July in the garden is like a big, blowsy barmaid who has seen better days in better pubs. A barmaid who has gone to seed, just a little, and whose corsets cannot quite contain her bulk.
Plants, if left unchecked, overflow their boundaries, they spread and lean on their neighbours like drunken louts who fall about, making a thorough nuisance of themselves on hot summer nights.
July is probably my least favourite month in the garden; the fresh green promise of spring has given way to brassy fact; some plants have given up altogether and just sit there, sullen and miserable like bored teenagers, and the mellow tones of autumn are still in the future.
It’s the time of year when my fingers begin to itch for the secateurs. Shrubs which have finished flowering need pruning into submission on the one hand and stimulating into sufficient growth before the onset of cold days to help them produce abundant flowers next spring.
Roses need pruning, but not so severely that those who produce a second flush have their job made impossible. Treated judiciously, the ones in this rose border will flower until the first frosts. I’ve cut the last ones at Christmas several years. In the meantime, they produce long, wavy, viciously thorny tendrils which can rip your skin to pieces. A perfect sleeping beauty thicket.
And then there are the hedges. Because nesting birds mustn’t be disturbed it’s a good idea to wait until mid to late July to attack them; only by now you need industrial strength hedge trimmers for the job. Gardener is doing ours in stages. Before his heart attack he tamed the great beast in two days, single-handedly. What’s more, he used to burn the trimmings in one enormous bonfire, which always terrified me. I used to fuss and flutter around the fire, rake and hosepipe at the ready, pouncing on every stray spark. The fields around the castle have been bone dry for weeks and this year I’ve insisted that we stuff the hedge down the deep caverns under the cattle grids instead. My excuse is that I’m also saving hedgehogs from a watery, muddy grave when they fall through the metal bars.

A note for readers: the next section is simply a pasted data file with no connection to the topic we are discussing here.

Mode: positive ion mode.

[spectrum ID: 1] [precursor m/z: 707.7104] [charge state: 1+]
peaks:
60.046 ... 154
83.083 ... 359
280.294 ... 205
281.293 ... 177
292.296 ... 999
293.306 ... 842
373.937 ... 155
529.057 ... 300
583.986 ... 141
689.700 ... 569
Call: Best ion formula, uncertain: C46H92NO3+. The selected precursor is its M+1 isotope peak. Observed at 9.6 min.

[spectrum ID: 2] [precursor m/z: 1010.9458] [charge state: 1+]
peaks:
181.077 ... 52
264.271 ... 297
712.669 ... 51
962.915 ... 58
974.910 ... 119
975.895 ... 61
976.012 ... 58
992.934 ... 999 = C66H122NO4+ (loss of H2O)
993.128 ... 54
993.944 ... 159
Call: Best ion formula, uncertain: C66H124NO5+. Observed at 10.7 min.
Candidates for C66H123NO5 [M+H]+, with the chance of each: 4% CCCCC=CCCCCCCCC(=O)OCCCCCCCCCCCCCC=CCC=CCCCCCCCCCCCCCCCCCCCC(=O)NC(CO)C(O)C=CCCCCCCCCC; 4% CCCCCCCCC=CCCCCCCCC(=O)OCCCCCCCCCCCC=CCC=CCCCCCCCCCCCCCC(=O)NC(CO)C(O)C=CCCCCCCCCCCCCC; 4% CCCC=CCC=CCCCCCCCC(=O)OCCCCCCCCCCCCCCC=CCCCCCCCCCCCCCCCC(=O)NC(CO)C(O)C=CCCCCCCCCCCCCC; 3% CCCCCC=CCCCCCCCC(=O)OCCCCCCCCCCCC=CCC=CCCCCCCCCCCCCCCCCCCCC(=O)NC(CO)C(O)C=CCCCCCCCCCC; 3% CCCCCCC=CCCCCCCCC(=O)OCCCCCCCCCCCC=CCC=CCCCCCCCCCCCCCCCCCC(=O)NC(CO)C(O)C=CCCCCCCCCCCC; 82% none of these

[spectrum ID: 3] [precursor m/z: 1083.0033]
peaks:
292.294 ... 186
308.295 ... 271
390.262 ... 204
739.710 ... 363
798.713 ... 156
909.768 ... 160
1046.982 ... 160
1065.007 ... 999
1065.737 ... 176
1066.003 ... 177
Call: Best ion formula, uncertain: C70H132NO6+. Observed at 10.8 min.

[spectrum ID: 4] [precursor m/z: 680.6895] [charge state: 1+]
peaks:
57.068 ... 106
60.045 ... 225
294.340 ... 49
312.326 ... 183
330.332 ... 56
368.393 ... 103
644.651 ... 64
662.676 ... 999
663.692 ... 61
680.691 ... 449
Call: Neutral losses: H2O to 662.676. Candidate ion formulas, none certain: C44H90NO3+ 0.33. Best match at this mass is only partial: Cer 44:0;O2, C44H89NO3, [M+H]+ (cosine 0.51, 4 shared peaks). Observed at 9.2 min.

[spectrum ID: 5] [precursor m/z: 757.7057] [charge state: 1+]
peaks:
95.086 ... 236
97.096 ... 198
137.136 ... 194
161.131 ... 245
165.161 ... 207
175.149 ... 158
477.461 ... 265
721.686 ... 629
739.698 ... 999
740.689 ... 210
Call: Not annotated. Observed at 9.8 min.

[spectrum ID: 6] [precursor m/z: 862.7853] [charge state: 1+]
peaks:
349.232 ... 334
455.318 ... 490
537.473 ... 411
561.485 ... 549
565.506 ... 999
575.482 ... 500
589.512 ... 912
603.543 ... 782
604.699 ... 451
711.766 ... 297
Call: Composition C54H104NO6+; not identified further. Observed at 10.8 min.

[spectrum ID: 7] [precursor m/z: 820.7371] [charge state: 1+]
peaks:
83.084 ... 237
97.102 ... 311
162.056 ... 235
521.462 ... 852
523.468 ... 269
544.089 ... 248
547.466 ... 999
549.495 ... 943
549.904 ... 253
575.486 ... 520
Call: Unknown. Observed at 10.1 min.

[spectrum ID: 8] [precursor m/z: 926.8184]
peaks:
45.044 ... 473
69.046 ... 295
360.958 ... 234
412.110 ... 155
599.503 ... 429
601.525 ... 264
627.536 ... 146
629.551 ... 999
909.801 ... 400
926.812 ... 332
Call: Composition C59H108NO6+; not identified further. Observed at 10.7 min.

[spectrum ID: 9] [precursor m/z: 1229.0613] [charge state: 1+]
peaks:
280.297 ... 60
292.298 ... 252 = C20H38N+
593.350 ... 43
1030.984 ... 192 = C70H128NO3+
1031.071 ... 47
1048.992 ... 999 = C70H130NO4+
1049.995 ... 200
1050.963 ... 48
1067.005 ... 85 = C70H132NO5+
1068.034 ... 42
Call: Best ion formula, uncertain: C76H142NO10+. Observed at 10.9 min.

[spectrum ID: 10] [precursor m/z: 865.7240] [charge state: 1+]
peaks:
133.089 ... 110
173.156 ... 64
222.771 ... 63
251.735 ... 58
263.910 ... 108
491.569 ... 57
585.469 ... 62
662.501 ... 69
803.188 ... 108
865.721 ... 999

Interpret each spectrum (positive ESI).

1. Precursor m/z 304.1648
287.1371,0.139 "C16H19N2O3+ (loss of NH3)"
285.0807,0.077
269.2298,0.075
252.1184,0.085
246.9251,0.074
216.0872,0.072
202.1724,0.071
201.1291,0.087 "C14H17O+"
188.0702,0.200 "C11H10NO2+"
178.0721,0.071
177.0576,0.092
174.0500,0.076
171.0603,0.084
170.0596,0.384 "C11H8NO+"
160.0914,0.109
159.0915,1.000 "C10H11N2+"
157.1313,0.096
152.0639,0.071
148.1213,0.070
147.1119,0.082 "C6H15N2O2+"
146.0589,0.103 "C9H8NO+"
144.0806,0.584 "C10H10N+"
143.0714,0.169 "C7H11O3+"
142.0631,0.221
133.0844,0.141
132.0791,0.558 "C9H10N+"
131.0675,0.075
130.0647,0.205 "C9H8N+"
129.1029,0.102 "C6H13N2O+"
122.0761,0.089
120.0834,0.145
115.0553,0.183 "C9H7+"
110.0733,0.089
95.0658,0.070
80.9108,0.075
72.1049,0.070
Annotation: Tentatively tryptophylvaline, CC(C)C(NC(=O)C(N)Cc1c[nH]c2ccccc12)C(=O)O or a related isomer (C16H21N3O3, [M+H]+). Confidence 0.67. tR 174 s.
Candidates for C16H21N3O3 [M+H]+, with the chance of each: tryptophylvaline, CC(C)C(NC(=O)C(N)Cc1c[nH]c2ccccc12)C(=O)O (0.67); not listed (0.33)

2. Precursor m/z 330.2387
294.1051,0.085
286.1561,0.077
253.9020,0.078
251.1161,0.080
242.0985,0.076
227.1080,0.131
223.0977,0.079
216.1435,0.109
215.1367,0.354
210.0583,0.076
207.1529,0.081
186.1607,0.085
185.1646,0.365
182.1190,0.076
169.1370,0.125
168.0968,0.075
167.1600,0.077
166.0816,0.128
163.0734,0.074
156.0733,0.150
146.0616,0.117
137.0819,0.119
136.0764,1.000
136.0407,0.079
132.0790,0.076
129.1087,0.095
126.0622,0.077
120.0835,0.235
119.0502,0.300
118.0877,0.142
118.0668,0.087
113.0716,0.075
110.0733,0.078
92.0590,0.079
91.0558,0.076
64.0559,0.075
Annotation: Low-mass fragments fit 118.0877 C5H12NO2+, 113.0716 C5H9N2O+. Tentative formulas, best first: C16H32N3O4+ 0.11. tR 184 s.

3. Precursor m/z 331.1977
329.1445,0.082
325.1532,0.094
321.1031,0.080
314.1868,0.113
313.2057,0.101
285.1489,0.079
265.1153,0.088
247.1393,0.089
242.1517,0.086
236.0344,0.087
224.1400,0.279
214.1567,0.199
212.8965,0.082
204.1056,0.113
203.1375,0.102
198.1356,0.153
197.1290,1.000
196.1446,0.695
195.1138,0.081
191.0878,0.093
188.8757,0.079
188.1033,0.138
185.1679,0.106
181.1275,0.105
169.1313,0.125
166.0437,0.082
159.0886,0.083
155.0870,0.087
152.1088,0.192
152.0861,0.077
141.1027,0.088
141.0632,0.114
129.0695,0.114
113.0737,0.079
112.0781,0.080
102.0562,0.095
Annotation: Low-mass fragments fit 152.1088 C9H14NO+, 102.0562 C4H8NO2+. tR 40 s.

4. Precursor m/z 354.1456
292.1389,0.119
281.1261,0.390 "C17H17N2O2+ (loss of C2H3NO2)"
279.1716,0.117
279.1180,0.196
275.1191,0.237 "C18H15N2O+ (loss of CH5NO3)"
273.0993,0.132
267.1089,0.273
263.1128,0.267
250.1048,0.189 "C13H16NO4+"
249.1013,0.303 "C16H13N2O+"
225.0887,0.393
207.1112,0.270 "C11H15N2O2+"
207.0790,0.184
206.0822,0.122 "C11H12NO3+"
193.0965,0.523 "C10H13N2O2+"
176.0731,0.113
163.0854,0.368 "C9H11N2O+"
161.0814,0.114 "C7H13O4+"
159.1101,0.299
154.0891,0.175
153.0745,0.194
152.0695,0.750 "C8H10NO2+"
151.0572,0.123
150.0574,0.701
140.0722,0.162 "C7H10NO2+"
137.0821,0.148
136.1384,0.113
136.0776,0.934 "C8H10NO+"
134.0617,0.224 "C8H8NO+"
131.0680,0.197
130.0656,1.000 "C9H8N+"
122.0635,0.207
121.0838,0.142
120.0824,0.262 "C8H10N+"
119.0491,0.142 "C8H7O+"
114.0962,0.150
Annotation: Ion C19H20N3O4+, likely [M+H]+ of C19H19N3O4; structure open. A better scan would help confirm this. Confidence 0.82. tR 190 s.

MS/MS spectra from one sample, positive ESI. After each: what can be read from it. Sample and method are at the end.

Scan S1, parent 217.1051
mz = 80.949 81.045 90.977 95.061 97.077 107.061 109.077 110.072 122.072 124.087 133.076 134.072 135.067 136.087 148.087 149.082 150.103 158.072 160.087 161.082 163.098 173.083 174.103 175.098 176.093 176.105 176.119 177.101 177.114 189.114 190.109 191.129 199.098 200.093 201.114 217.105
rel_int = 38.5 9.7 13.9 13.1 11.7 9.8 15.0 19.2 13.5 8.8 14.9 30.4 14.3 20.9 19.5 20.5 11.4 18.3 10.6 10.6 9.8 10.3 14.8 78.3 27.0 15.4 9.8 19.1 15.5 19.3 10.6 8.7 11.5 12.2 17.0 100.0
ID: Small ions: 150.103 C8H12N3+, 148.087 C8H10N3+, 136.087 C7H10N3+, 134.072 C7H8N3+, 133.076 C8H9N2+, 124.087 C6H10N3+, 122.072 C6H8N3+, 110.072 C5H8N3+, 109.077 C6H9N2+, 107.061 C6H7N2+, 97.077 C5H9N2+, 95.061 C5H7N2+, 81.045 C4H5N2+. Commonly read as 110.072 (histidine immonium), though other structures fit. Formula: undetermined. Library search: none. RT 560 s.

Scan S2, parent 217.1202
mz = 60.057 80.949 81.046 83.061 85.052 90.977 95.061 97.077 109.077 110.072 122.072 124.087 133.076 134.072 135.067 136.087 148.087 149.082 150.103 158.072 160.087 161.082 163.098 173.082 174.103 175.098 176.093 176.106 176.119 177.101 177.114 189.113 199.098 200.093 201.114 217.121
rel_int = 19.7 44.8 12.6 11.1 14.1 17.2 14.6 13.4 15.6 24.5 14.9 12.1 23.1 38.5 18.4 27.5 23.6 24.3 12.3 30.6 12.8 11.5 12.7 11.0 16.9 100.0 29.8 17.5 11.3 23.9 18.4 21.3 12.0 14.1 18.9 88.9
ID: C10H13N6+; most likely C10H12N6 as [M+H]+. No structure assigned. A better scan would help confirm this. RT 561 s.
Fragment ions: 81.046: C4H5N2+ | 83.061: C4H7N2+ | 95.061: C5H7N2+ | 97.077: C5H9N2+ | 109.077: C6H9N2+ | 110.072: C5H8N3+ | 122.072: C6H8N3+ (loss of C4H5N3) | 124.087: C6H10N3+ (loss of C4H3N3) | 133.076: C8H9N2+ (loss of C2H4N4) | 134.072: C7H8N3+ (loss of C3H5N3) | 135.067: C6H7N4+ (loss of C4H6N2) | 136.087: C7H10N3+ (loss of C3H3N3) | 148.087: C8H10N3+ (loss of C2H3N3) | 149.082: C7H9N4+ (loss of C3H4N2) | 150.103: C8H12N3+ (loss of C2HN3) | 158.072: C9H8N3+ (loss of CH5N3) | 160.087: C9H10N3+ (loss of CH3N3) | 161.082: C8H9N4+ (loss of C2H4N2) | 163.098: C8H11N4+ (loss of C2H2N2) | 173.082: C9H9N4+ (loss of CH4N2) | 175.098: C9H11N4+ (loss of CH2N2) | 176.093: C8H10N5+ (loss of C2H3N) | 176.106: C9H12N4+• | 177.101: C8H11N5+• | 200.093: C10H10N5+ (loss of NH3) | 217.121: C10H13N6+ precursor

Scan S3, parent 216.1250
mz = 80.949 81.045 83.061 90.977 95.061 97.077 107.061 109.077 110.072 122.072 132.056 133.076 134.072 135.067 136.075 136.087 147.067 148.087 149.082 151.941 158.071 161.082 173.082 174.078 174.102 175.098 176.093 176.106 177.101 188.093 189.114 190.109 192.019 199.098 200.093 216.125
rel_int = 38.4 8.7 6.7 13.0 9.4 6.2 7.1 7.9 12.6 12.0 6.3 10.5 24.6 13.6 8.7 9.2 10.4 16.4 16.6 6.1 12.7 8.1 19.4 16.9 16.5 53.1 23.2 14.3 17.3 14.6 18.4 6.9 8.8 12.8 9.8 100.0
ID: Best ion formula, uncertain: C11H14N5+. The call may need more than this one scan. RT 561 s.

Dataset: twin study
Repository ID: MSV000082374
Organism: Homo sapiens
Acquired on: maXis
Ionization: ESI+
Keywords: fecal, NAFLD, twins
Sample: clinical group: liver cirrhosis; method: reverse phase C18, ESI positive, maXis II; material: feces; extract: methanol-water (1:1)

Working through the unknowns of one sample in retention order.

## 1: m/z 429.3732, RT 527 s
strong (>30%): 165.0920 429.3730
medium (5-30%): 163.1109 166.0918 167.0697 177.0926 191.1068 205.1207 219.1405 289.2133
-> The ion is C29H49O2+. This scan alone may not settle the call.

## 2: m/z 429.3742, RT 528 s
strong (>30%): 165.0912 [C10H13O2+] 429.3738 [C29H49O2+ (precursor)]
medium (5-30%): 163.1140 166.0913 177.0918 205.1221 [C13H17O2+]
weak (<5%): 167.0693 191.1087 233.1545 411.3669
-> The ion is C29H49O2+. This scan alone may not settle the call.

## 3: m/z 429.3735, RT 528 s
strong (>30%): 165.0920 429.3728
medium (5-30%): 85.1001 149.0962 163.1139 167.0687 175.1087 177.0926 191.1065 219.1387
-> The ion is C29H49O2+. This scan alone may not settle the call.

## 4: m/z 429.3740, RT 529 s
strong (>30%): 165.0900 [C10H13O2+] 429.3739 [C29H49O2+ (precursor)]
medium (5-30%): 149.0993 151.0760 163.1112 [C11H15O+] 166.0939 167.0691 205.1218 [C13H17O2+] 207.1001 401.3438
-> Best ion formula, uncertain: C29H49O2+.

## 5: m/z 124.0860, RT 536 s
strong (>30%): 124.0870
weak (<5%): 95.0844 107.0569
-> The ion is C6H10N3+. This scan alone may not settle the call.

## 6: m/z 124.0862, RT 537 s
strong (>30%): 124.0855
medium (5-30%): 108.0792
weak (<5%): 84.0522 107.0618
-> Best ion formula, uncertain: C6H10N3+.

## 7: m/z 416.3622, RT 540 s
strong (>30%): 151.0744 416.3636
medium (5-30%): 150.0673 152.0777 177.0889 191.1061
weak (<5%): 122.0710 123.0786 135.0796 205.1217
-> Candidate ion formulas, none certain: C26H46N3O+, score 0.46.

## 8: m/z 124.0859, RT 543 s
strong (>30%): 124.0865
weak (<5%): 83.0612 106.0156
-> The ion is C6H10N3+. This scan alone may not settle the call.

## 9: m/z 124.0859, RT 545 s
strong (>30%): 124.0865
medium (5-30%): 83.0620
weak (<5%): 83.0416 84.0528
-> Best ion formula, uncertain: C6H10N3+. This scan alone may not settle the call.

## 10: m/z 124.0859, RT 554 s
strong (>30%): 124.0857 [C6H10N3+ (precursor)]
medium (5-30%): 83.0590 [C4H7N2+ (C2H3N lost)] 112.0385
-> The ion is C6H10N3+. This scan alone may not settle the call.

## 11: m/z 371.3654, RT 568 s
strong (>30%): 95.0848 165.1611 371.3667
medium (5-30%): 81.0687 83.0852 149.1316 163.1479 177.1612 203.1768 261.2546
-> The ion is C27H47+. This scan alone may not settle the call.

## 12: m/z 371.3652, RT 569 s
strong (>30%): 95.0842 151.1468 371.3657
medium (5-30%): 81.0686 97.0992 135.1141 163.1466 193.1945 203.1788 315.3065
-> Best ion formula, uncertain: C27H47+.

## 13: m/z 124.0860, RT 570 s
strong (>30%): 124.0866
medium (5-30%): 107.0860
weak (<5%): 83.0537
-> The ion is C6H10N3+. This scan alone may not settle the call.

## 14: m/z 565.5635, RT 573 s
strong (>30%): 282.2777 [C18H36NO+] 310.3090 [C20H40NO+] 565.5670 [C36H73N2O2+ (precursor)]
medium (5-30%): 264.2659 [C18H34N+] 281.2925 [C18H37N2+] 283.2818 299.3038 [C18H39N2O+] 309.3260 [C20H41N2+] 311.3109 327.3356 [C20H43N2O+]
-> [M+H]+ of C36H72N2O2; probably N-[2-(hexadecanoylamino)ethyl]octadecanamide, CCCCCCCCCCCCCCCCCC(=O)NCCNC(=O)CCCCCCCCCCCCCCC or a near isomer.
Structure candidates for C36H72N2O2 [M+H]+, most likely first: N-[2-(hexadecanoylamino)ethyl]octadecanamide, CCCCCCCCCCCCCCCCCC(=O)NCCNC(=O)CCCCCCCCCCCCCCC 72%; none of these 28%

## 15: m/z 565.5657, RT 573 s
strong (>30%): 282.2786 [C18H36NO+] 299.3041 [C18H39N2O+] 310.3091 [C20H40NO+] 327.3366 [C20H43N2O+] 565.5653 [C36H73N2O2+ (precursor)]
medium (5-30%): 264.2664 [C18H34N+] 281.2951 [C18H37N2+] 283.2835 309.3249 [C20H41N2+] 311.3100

Hostas are being pushed out of the way by this part of the hedge.
Behind the little window is Beloved’s desk. Fortunately, there is another window a little less smothered.
One of Millie’s favourite garden gates is being swallowed up by a rampant rose on one side and a prostrate clematis opposite.
Even a utilitarian path by the side of the house has plants encroaching enough to make access to the back door a bit of an obstacle race.
There is a kind of insanity in my way of gardening: I do everything to produce the most luxuriant, abundant growth, I feed and nurture, chop and stake and prune, I weed and mulch with heavenly compost worth its weight in gold; then, when I have achieved what I set out to do, I can’t wait to rip it all out and start all over again.
The twelve months of A Year In The Life Of A Lady Gardener are over.